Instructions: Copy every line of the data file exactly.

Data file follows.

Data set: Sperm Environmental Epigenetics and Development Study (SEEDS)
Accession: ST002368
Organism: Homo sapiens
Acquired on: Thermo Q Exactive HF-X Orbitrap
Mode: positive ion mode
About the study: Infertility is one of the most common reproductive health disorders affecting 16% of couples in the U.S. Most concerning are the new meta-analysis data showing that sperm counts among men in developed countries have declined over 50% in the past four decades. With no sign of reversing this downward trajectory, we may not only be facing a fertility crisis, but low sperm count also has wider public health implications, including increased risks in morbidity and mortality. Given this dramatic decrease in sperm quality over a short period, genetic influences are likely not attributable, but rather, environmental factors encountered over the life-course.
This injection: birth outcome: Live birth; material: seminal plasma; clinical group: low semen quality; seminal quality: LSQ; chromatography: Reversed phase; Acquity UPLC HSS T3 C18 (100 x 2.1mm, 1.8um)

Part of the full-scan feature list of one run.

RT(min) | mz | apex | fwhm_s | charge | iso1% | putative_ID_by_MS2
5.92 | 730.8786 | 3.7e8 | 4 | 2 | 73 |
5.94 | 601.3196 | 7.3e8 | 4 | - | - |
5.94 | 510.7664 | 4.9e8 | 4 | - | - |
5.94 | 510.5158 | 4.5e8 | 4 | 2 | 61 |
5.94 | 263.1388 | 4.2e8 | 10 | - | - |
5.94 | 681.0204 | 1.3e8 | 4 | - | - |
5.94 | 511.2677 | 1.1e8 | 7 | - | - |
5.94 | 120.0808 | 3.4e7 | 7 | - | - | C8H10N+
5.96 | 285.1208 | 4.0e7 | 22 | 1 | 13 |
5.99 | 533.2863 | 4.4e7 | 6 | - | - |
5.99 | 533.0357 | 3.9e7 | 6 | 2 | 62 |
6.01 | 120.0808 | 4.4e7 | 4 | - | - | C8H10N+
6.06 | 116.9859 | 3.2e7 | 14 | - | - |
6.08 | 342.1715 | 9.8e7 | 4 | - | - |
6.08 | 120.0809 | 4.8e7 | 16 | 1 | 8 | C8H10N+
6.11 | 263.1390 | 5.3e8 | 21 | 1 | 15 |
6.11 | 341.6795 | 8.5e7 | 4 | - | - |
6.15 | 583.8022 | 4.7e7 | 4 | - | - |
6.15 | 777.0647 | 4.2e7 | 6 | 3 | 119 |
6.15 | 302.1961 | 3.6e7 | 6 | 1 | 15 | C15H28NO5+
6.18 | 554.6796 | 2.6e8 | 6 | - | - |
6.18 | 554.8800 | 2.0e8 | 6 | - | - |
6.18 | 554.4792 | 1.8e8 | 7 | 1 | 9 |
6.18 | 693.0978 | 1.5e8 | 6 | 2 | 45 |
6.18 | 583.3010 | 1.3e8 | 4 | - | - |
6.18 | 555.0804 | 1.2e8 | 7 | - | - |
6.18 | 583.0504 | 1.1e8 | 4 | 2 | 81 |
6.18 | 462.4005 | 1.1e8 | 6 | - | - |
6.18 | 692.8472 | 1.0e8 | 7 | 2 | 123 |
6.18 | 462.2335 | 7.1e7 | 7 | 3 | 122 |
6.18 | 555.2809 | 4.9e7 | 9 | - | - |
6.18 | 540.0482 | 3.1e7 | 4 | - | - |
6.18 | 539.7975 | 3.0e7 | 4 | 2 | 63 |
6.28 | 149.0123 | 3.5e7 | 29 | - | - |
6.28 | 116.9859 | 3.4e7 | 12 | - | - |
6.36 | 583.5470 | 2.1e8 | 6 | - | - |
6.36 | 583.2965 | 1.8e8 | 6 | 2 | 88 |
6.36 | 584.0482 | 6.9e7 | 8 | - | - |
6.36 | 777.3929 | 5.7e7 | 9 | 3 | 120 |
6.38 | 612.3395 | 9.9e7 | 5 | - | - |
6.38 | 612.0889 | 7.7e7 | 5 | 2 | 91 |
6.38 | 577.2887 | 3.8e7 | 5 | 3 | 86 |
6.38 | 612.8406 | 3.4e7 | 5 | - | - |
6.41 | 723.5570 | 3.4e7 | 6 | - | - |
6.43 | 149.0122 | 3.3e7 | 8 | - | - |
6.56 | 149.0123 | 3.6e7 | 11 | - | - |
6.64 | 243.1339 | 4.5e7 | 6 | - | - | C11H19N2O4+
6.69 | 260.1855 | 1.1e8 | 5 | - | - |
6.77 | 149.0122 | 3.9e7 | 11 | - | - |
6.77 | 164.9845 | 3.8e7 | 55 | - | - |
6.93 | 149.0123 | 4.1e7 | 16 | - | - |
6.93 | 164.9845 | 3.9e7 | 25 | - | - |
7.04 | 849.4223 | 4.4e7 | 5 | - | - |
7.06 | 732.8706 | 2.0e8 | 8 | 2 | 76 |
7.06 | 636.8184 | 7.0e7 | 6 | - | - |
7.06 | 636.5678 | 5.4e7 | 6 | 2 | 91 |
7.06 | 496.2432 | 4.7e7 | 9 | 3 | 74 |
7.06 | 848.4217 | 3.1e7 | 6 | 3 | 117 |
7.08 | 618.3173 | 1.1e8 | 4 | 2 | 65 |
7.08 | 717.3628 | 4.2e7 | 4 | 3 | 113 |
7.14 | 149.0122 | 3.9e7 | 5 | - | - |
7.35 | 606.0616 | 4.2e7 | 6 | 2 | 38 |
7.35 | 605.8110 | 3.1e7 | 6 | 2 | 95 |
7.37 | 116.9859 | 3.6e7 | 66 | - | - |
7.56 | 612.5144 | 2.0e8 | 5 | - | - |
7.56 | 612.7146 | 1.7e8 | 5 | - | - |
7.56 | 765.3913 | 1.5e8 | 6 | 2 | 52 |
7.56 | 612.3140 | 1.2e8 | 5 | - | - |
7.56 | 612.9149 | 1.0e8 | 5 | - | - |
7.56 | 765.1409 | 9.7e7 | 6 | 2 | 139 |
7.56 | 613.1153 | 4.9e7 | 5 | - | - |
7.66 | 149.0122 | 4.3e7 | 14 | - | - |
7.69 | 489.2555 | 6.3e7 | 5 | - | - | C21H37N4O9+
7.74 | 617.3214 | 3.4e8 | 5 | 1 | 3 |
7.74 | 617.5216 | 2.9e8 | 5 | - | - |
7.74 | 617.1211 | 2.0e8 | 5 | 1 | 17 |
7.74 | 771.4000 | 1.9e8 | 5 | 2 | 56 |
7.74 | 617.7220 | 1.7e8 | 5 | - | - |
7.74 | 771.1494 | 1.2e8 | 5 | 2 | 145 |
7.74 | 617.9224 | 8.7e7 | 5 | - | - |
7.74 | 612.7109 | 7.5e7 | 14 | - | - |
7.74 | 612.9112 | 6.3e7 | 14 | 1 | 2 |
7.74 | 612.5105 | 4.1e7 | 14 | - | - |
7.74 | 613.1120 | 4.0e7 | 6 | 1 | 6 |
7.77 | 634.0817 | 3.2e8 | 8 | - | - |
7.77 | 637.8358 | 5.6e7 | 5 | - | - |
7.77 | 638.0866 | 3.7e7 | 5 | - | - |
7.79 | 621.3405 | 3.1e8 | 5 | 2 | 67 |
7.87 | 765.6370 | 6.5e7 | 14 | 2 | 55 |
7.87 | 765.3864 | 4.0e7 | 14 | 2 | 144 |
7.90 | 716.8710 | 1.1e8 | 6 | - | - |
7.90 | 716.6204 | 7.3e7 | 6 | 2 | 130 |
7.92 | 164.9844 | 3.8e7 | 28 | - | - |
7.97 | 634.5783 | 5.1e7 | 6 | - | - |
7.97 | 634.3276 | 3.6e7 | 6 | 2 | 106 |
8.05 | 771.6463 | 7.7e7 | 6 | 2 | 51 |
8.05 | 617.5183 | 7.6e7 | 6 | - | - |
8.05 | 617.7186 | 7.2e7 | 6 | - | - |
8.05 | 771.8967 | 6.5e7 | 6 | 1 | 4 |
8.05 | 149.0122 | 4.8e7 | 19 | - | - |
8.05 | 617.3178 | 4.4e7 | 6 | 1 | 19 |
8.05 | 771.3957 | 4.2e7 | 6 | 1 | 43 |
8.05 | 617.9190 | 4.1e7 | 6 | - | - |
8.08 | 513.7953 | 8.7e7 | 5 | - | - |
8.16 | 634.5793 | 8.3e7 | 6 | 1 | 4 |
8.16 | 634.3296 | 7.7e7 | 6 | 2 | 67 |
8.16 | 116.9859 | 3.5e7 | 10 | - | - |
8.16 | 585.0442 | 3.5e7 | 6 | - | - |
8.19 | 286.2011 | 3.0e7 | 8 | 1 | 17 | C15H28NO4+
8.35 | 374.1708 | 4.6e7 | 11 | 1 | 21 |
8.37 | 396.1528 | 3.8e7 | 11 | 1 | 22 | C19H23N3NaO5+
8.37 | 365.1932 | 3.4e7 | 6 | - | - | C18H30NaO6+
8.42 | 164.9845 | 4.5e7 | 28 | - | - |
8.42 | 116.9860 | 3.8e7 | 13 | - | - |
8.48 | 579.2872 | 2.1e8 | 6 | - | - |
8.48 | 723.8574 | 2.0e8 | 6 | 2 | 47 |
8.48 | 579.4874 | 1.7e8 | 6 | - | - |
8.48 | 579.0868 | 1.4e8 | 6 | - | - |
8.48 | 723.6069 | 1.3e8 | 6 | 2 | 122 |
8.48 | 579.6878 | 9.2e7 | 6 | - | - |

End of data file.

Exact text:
Data set: Sperm Environmental Epigenetics and Development Study (SEEDS)
Accession: ST002368
Organism: Homo sapiens
Acquired on: Thermo Q Exactive HF-X Orbitrap
Mode: positive ion mode
About the study: Infertility is one of the most common reproductive health disorders affecting 16% of couples in the U.S. Most concerning are the new meta-analysis data showing that sperm counts among men in developed countries have declined over 50% in the past four decades. With no sign of reversing this downward trajectory, we may not only be facing a fertility crisis, but low sperm count also has wider public health implications, including increased risks in morbidity and mortality. Given this dramatic decrease in sperm quality over a short period, genetic influences are likely not attributable, but rather, environmental factors encountered over the life-course.
This injection: birth outcome: Live birth; material: seminal plasma; clinical group: low semen quality; seminal quality: LSQ; chromatography: Reversed phase; Acquity UPLC HSS T3 C18 (100 x 2.1mm, 1.8um)

Part of the full-scan feature list of one run.

RT(min) | mz | apex | fwhm_s | charge | iso1% | putative_ID_by_MS2
5.92 | 730.8786 | 3.7e8 | 4 | 2 | 73 |
5.94 | 601.3196 | 7.3e8 | 4 | - | - |
5.94 | 510.7664 | 4.9e8 | 4 | - | - |
5.94 | 510.5158 | 4.5e8 | 4 | 2 | 61 |
5.94 | 263.1388 | 4.2e8 | 10 | - | - |
5.94 | 681.0204 | 1.3e8 | 4 | - | - |
5.94 | 511.2677 | 1.1e8 | 7 | - | - |
5.94 | 120.0808 | 3.4e7 | 7 | - | - | C8H10N+
5.96 | 285.1208 | 4.0e7 | 22 | 1 | 13 |
5.99 | 533.2863 | 4.4e7 | 6 | - | - |
5.99 | 533.0357 | 3.9e7 | 6 | 2 | 62 |
6.01 | 120.0808 | 4.4e7 | 4 | - | - | C8H10N+
6.06 | 116.9859 | 3.2e7 | 14 | - | - |
6.08 | 342.1715 | 9.8e7 | 4 | - | - |
6.08 | 120.0809 | 4.8e7 | 16 | 1 | 8 | C8H10N+
6.11 | 263.1390 | 5.3e8 | 21 | 1 | 15 |
6.11 | 341.6795 | 8.5e7 | 4 | - | - |
6.15 | 583.8022 | 4.7e7 | 4 | - | - |
6.15 | 777.0647 | 4.2e7 | 6 | 3 | 119 |
6.15 | 302.1961 | 3.6e7 | 6 | 1 | 15 | C15H28NO5+
6.18 | 554.6796 | 2.6e8 | 6 | - | - |
6.18 | 554.8800 | 2.0e8 | 6 | - | - |
6.18 | 554.4792 | 1.8e8 | 7 | 1 | 9 |
6.18 | 693.0978 | 1.5e8 | 6 | 2 | 45 |
6.18 | 583.3010 | 1.3e8 | 4 | - | - |
6.18 | 555.0804 | 1.2e8 | 7 | - | - |
6.18 | 583.0504 | 1.1e8 | 4 | 2 | 81 |
6.18 | 462.4005 | 1.1e8 | 6 | - | - |
6.18 | 692.8472 | 1.0e8 | 7 | 2 | 123 |
6.18 | 462.2335 | 7.1e7 | 7 | 3 | 122 |
6.18 | 555.2809 | 4.9e7 | 9 | - | - |
6.18 | 540.0482 | 3.1e7 | 4 | - | - |
6.18 | 539.7975 | 3.0e7 | 4 | 2 | 63 |
6.28 | 149.0123 | 3.5e7 | 29 | - | - |
6.28 | 116.9859 | 3.4e7 | 12 | - | - |
6.36 | 583.5470 | 2.1e8 | 6 | - | - |
6.36 | 583.2965 | 1.8e8 | 6 | 2 | 88 |
6.36 | 584.0482 | 6.9e7 | 8 | - | - |
6.36 | 777.3929 | 5.7e7 | 9 | 3 | 120 |
6.38 | 612.3395 | 9.9e7 | 5 | - | - |
6.38 | 612.0889 | 7.7e7 | 5 | 2 | 91 |
6.38 | 577.2887 | 3.8e7 | 5 | 3 | 86 |
6.38 | 612.8406 | 3.4e7 | 5 | - | - |
6.41 | 723.5570 | 3.4e7 | 6 | - | - |
6.43 | 149.0122 | 3.3e7 | 8 | - | - |
6.56 | 149.0123 | 3.6e7 | 11 | - | - |
6.64 | 243.1339 | 4.5e7 | 6 | - | - | C11H19N2O4+
6.69 | 260.1855 | 1.1e8 | 5 | - | - |
6.77 | 149.0122 | 3.9e7 | 11 | - | - |
6.77 | 164.9845 | 3.8e7 | 55 | - | - |
6.93 | 149.0123 | 4.1e7 | 16 | - | - |
6.93 | 164.9845 | 3.9e7 | 25 | - | - |
7.04 | 849.4223 | 4.4e7 | 5 | - | - |
7.06 | 732.8706 | 2.0e8 | 8 | 2 | 76 |
7.06 | 636.8184 | 7.0e7 | 6 | - | - |
7.06 | 636.5678 | 5.4e7 | 6 | 2 | 91 |
7.06 | 496.2432 | 4.7e7 | 9 | 3 | 74 |
7.06 | 848.4217 | 3.1e7 | 6 | 3 | 117 |
7.08 | 618.3173 | 1.1e8 | 4 | 2 | 65 |
7.08 | 717.3628 | 4.2e7 | 4 | 3 | 113 |
7.14 | 149.0122 | 3.9e7 | 5 | - | - |
7.35 | 606.0616 | 4.2e7 | 6 | 2 | 38 |
7.35 | 605.8110 | 3.1e7 | 6 | 2 | 95 |
7.37 | 116.9859 | 3.6e7 | 66 | - | - |
7.56 | 612.5144 | 2.0e8 | 5 | - | - |
7.56 | 612.7146 | 1.7e8 | 5 | - | - |
7.56 | 765.3913 | 1.5e8 | 6 | 2 | 52 |
7.56 | 612.3140 | 1.2e8 | 5 | - | - |
7.56 | 612.9149 | 1.0e8 | 5 | - | - |
7.56 | 765.1409 | 9.7e7 | 6 | 2 | 139 |
7.56 | 613.1153 | 4.9e7 | 5 | - | - |
7.66 | 149.0122 | 4.3e7 | 14 | - | - |
7.69 | 489.2555 | 6.3e7 | 5 | - | - | C21H37N4O9+
7.74 | 617.3214 | 3.4e8 | 5 | 1 | 3 |
7.74 | 617.5216 | 2.9e8 | 5 | - | - |
7.74 | 617.1211 | 2.0e8 | 5 | 1 | 17 |
7.74 | 771.4000 | 1.9e8 | 5 | 2 | 56 |
7.74 | 617.7220 | 1.7e8 | 5 | - | - |
7.74 | 771.1494 | 1.2e8 | 5 | 2 | 145 |
7.74 | 617.9224 | 8.7e7 | 5 | - | - |
7.74 | 612.7109 | 7.5e7 | 14 | - | - |
7.74 | 612.9112 | 6.3e7 | 14 | 1 | 2 |
7.74 | 612.5105 | 4.1e7 | 14 | - | - |
7.74 | 613.1120 | 4.0e7 | 6 | 1 | 6 |
7.77 | 634.0817 | 3.2e8 | 8 | - | - |
7.77 | 637.8358 | 5.6e7 | 5 | - | - |
7.77 | 638.0866 | 3.7e7 | 5 | - | - |
7.79 | 621.3405 | 3.1e8 | 5 | 2 | 67 |
7.87 | 765.6370 | 6.5e7 | 14 | 2 | 55 |
7.87 | 765.3864 | 4.0e7 | 14 | 2 | 144 |
7.90 | 716.8710 | 1.1e8 | 6 | - | - |
7.90 | 716.6204 | 7.3e7 | 6 | 2 | 130 |
7.92 | 164.9844 | 3.8e7 | 28 | - | - |
7.97 | 634.5783 | 5.1e7 | 6 | - | - |
7.97 | 634.3276 | 3.6e7 | 6 | 2 | 106 |
8.05 | 771.6463 | 7.7e7 | 6 | 2 | 51 |
8.05 | 617.5183 | 7.6e7 | 6 | - | - |
8.05 | 617.7186 | 7.2e7 | 6 | - | - |
8.05 | 771.8967 | 6.5e7 | 6 | 1 | 4 |
8.05 | 149.0122 | 4.8e7 | 19 | - | - |
8.05 | 617.3178 | 4.4e7 | 6 | 1 | 19 |
8.05 | 771.3957 | 4.2e7 | 6 | 1 | 43 |
8.05 | 617.9190 | 4.1e7 | 6 | - | - |
8.08 | 513.7953 | 8.7e7 | 5 | - | - |
8.16 | 634.5793 | 8.3e7 | 6 | 1 | 4 |
8.16 | 634.3296 | 7.7e7 | 6 | 2 | 67 |
8.16 | 116.9859 | 3.5e7 | 10 | - | - |
8.16 | 585.0442 | 3.5e7 | 6 | - | - |
8.19 | 286.2011 | 3.0e7 | 8 | 1 | 17 | C15H28NO4+
8.35 | 374.1708 | 4.6e7 | 11 | 1 | 21 |
8.37 | 396.1528 | 3.8e7 | 11 | 1 | 22 | C19H23N3NaO5+
8.37 | 365.1932 | 3.4e7 | 6 | - | - | C18H30NaO6+
8.42 | 164.9845 | 4.5e7 | 28 | - | - |
8.42 | 116.9860 | 3.8e7 | 13 | - | - |
8.48 | 579.2872 | 2.1e8 | 6 | - | - |
8.48 | 723.8574 | 2.0e8 | 6 | 2 | 47 |
8.48 | 579.4874 | 1.7e8 | 6 | - | - |
8.48 | 579.0868 | 1.4e8 | 6 | - | - |
8.48 | 723.6069 | 1.3e8 | 6 | 2 | 122 |
8.48 | 579.6878 | 9.2e7 | 6 | - | - |